NASA’s James Webb Space Telescope, the most powerful telescope ever launched into space, has captured a tightly bound pair of actively forming stars, known as Herbig-Haro 46/47, in high-resolution near-infrared light. This is the most detailed portrait of the two young stars within the orange-white splotch.
Herbig-Haro 46/47 is located only 1,470 light-years away in the Vela Constellation. The young stars are buried deeply in a disc of gas and dust that feeds their growth.
The most striking aspect of the Webb image is the two-sided lobes that fan out from the actively forming central stars, represented in fiery orange. Much of this material was ejected from the stars as they repeatedly ingest and eject the gas and dust that immediately surround them over thousands of years.
The thread-like blue structures are the stars’ more recent ejections, running just below the red horizontal diffraction spike at 2 o’clock. Along the right side, these ejections create wavy patterns, and they end in a remarkably uneven light purple circle within the thickest orange region.
Another significant feature in this image is the effervescent blue cloud surrounding the stars. This region of dense dust and gas is referred to as a nebula, more specifically a Bok globule. In visible light, this cloud appears almost completely black, with only a few background stars visible. However, in this near-infrared image, we can see through the gauzy layers of the cloud, providing more details of Herbig-Haro 46/47 while also revealing a deep range of stars and galaxies lying beyond it.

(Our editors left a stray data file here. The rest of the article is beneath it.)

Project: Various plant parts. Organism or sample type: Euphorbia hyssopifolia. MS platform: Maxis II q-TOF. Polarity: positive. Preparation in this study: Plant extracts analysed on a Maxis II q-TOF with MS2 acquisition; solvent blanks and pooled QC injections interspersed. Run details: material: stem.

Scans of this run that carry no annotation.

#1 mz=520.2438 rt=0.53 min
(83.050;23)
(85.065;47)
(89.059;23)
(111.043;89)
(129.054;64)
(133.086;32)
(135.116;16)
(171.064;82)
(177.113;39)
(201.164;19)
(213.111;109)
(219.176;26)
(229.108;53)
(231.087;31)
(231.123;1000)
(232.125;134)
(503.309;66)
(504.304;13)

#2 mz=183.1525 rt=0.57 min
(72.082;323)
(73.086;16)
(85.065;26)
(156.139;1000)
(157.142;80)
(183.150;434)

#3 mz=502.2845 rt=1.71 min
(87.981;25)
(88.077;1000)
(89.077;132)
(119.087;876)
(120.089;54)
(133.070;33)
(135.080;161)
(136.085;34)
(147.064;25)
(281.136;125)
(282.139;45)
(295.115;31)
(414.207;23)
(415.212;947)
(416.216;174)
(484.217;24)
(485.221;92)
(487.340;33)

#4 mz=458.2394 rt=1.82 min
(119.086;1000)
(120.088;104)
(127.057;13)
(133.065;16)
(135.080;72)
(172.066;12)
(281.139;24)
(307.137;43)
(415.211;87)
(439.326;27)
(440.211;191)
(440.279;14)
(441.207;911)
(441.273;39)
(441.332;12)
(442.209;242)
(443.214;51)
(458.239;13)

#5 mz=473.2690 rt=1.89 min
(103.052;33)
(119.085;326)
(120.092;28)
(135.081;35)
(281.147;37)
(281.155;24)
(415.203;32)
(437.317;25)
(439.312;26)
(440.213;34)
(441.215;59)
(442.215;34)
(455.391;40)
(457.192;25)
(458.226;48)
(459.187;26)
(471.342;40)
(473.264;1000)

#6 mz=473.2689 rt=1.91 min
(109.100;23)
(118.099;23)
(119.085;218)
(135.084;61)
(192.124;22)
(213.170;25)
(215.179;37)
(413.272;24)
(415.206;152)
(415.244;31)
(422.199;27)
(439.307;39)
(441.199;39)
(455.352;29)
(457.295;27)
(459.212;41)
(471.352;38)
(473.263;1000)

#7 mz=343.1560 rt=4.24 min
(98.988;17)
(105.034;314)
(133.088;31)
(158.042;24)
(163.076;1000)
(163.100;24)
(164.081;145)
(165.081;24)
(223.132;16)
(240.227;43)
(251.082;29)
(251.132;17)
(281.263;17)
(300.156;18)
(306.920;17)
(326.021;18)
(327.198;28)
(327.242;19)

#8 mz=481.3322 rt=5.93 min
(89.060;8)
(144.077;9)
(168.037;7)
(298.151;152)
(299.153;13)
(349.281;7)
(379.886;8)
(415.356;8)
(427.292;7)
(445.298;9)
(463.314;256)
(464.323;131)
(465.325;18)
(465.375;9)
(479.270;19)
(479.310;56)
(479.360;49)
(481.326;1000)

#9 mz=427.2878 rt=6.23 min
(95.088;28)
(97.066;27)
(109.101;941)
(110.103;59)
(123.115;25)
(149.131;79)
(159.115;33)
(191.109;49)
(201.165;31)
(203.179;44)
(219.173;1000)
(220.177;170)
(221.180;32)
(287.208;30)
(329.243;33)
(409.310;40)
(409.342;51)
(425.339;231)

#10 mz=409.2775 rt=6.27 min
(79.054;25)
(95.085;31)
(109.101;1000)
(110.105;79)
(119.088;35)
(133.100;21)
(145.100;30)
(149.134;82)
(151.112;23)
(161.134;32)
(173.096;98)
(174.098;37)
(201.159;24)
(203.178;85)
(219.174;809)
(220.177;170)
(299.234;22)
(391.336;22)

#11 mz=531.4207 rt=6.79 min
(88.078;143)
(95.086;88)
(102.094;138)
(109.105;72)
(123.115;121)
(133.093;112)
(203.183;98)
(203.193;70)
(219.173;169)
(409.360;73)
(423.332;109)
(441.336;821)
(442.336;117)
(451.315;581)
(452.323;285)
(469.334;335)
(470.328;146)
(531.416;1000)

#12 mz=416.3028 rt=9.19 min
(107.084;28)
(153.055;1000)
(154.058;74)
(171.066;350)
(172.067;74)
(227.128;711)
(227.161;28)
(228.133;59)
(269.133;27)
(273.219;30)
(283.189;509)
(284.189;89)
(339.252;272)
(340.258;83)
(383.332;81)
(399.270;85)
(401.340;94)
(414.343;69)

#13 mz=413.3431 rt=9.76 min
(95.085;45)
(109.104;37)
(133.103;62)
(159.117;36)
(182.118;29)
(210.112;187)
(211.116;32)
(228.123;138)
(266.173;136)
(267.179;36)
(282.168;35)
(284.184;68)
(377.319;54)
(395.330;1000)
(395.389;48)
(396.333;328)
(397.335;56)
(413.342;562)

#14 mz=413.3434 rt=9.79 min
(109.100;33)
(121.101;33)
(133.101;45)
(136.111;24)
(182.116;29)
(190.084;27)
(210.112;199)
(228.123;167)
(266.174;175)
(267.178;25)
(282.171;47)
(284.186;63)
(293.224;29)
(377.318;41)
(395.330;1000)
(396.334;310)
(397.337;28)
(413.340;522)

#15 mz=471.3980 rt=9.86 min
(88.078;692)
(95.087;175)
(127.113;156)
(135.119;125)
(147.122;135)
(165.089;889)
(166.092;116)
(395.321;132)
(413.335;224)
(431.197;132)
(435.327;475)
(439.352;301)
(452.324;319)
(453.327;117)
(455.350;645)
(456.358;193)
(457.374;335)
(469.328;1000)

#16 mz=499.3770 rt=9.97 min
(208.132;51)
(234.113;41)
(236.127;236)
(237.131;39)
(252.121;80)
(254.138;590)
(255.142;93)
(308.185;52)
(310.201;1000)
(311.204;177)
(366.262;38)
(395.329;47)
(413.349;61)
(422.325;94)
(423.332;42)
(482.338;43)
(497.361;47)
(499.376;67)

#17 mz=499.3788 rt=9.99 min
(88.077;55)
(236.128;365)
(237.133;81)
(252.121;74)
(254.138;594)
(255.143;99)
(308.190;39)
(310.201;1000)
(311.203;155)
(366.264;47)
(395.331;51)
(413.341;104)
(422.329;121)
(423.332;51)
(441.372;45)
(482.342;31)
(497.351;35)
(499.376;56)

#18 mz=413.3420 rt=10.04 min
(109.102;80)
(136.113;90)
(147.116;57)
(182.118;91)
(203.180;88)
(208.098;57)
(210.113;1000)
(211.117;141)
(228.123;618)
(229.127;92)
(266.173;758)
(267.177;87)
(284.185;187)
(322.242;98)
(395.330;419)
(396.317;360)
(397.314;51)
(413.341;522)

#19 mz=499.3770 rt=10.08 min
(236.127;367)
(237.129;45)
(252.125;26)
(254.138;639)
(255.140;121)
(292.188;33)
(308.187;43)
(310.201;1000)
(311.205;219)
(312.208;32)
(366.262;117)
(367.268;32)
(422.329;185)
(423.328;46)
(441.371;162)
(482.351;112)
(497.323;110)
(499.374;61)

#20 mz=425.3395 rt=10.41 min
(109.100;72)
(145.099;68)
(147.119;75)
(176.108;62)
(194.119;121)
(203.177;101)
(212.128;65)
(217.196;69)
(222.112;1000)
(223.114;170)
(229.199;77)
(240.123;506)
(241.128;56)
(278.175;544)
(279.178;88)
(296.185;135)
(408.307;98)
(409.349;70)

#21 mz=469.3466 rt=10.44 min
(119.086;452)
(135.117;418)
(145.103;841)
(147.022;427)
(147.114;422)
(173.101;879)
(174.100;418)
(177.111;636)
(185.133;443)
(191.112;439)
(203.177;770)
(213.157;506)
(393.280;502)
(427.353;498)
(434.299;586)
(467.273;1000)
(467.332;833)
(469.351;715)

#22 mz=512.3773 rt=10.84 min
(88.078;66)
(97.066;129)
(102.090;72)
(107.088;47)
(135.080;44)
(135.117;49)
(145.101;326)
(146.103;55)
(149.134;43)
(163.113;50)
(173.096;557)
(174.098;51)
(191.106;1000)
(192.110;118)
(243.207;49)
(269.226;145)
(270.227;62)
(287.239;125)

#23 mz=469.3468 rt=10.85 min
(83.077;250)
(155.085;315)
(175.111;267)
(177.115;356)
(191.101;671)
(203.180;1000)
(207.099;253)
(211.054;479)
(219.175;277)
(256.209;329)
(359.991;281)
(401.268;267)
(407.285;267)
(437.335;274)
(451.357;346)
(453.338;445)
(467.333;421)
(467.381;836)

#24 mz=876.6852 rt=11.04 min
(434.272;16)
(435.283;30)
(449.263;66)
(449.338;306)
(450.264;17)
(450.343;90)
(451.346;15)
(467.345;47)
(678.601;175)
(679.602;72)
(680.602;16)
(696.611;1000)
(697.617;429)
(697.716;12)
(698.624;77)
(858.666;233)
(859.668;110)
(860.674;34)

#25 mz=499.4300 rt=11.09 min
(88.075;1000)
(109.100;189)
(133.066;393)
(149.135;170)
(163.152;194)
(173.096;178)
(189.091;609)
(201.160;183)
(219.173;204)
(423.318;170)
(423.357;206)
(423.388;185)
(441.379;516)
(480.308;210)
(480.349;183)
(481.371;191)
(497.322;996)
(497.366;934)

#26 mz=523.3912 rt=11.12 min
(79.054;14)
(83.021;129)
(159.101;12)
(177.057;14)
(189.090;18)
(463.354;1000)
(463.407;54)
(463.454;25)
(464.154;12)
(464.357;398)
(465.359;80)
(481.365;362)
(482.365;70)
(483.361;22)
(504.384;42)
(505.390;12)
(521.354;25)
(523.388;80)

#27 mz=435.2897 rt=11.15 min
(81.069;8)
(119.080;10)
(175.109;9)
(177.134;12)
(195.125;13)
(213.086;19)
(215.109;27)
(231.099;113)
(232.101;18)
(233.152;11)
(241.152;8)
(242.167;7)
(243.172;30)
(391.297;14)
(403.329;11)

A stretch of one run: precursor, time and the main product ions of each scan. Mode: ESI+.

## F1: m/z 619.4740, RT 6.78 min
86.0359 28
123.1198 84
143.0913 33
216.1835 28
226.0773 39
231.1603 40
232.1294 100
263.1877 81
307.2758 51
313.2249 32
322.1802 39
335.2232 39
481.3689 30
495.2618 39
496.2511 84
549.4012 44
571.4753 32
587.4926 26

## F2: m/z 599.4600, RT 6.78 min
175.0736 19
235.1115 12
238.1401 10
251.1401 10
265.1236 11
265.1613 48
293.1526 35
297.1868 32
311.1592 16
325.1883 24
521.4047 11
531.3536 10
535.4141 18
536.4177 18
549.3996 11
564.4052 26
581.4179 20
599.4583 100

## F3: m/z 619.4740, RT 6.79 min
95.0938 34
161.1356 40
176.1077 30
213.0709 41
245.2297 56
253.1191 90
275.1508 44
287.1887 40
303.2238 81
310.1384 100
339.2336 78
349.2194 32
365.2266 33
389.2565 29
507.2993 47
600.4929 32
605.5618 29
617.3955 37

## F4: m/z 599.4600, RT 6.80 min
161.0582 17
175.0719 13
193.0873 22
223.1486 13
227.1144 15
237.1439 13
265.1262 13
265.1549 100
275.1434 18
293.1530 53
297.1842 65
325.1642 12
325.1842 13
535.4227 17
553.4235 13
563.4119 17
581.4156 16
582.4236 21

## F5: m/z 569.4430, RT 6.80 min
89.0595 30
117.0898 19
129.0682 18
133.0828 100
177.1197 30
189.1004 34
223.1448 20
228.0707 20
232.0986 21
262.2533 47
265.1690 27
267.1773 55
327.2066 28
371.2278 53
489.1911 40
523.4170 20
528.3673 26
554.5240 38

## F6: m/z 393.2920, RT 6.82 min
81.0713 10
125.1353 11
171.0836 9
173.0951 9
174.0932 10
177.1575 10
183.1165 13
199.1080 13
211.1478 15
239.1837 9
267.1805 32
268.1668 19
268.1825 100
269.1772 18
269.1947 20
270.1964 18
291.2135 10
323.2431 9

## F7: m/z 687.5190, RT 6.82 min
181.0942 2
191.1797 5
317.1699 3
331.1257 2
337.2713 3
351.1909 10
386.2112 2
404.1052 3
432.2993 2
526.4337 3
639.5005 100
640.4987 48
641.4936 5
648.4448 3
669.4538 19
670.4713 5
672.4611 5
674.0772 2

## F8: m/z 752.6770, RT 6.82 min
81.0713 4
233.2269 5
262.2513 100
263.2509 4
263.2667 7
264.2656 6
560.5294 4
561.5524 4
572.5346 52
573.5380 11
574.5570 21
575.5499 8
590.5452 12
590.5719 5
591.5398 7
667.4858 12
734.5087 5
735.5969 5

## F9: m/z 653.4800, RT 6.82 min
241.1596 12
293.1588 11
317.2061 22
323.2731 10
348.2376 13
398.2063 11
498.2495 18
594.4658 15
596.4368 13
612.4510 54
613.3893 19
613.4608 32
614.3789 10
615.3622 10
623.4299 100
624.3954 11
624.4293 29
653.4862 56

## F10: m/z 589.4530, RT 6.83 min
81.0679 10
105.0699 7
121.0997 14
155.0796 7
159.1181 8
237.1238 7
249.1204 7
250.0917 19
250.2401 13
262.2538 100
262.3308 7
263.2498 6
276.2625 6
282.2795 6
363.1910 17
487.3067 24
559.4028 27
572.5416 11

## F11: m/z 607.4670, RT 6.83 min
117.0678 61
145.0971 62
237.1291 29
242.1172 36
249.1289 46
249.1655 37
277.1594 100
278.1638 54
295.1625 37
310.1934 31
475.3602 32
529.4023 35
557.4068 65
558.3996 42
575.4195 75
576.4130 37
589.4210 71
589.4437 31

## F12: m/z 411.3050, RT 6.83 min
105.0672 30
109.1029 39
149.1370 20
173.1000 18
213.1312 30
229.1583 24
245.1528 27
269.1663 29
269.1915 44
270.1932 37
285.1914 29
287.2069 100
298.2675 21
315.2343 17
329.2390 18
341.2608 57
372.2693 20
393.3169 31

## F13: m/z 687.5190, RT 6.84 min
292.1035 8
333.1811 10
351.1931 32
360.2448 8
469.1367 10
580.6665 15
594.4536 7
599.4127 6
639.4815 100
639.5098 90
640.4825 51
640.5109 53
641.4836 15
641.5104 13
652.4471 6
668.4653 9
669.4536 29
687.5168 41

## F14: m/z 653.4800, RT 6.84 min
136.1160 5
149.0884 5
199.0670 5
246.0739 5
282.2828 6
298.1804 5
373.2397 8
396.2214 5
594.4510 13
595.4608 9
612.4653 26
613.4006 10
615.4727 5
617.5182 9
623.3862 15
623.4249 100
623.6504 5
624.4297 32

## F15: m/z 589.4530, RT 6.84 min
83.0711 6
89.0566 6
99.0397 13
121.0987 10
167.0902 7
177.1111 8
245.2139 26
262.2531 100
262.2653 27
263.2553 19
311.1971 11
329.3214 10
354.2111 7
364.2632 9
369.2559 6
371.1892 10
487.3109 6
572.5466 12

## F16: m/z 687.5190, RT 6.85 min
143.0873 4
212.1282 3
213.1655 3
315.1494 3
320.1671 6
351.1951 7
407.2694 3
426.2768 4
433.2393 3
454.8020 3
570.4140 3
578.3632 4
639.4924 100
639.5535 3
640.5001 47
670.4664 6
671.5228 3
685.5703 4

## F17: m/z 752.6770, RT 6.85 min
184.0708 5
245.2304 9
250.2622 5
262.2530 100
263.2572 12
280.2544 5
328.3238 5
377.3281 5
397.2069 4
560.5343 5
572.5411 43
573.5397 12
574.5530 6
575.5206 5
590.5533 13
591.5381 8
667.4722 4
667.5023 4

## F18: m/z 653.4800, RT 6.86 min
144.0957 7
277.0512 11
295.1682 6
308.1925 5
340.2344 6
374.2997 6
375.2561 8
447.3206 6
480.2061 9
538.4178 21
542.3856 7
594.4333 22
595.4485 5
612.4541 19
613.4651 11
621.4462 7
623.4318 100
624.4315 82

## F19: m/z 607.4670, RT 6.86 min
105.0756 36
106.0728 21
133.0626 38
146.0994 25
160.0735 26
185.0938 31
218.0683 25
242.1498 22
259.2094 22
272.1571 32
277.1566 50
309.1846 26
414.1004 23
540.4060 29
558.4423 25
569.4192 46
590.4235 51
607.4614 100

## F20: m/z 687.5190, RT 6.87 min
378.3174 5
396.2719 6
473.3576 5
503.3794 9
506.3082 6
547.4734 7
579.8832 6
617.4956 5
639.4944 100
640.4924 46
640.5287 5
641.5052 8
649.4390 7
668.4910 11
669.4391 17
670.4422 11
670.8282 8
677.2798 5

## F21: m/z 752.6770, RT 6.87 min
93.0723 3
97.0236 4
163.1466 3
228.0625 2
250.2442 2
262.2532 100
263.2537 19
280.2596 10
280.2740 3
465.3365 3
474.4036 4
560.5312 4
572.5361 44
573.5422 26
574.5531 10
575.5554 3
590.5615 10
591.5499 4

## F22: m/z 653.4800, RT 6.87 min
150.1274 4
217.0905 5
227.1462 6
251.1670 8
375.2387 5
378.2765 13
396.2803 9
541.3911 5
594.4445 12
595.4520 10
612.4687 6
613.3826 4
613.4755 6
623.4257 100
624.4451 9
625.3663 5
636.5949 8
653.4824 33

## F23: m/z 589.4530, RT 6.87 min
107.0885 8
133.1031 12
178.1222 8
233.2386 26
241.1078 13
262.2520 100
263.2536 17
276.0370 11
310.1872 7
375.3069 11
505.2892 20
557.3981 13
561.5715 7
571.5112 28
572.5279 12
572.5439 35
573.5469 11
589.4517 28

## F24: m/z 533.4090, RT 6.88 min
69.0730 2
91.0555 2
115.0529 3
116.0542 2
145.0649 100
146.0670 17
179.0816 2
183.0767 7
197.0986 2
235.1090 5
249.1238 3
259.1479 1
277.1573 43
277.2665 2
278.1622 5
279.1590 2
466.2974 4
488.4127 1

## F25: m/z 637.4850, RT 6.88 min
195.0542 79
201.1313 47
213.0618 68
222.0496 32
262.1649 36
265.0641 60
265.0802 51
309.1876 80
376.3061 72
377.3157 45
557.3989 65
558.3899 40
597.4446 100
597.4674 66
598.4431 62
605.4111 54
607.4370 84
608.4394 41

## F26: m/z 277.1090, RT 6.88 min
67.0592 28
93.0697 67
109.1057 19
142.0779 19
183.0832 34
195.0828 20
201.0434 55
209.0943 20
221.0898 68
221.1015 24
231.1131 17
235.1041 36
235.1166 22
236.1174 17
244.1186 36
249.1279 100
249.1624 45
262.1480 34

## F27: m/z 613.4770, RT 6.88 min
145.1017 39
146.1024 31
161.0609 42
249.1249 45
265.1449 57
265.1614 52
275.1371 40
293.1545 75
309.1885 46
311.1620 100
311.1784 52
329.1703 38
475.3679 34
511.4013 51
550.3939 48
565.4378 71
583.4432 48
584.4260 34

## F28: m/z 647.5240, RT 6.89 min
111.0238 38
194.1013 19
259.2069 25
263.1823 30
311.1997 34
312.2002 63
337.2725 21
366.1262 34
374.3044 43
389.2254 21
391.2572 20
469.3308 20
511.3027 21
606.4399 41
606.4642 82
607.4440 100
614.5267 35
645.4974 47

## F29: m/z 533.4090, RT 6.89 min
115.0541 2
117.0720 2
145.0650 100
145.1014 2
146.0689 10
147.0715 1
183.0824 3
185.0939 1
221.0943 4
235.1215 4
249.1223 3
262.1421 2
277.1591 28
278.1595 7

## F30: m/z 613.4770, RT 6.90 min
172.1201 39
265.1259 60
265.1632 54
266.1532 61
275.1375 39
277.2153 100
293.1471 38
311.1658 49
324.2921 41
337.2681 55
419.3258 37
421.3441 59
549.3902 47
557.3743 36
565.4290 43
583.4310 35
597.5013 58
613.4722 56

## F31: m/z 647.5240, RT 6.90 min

Over millions of years from now, the binary stars will take the central stage, shining brightly against the backdrop of the vast expanse of space.
😮 Wow. This amazing new near-infrared image from the NASA/ESA/CSA James #Webb Space Telescope captures a pair of actively forming young stars, known as Herbig-Haro 46/47, in the most detailed portrait yet of these stars 👉 https://t.co/ZmkIPRLPSG #WebbSeesFarther pic.twitter.com/rALKaeZJgV
— ESA (@esa) July 26, 2023
Star systems take millions of years to fully form and targets like this give researchers insight into how much mass stars gather over time, potentially allowing them to model how our own Sun formed along with its planetary system.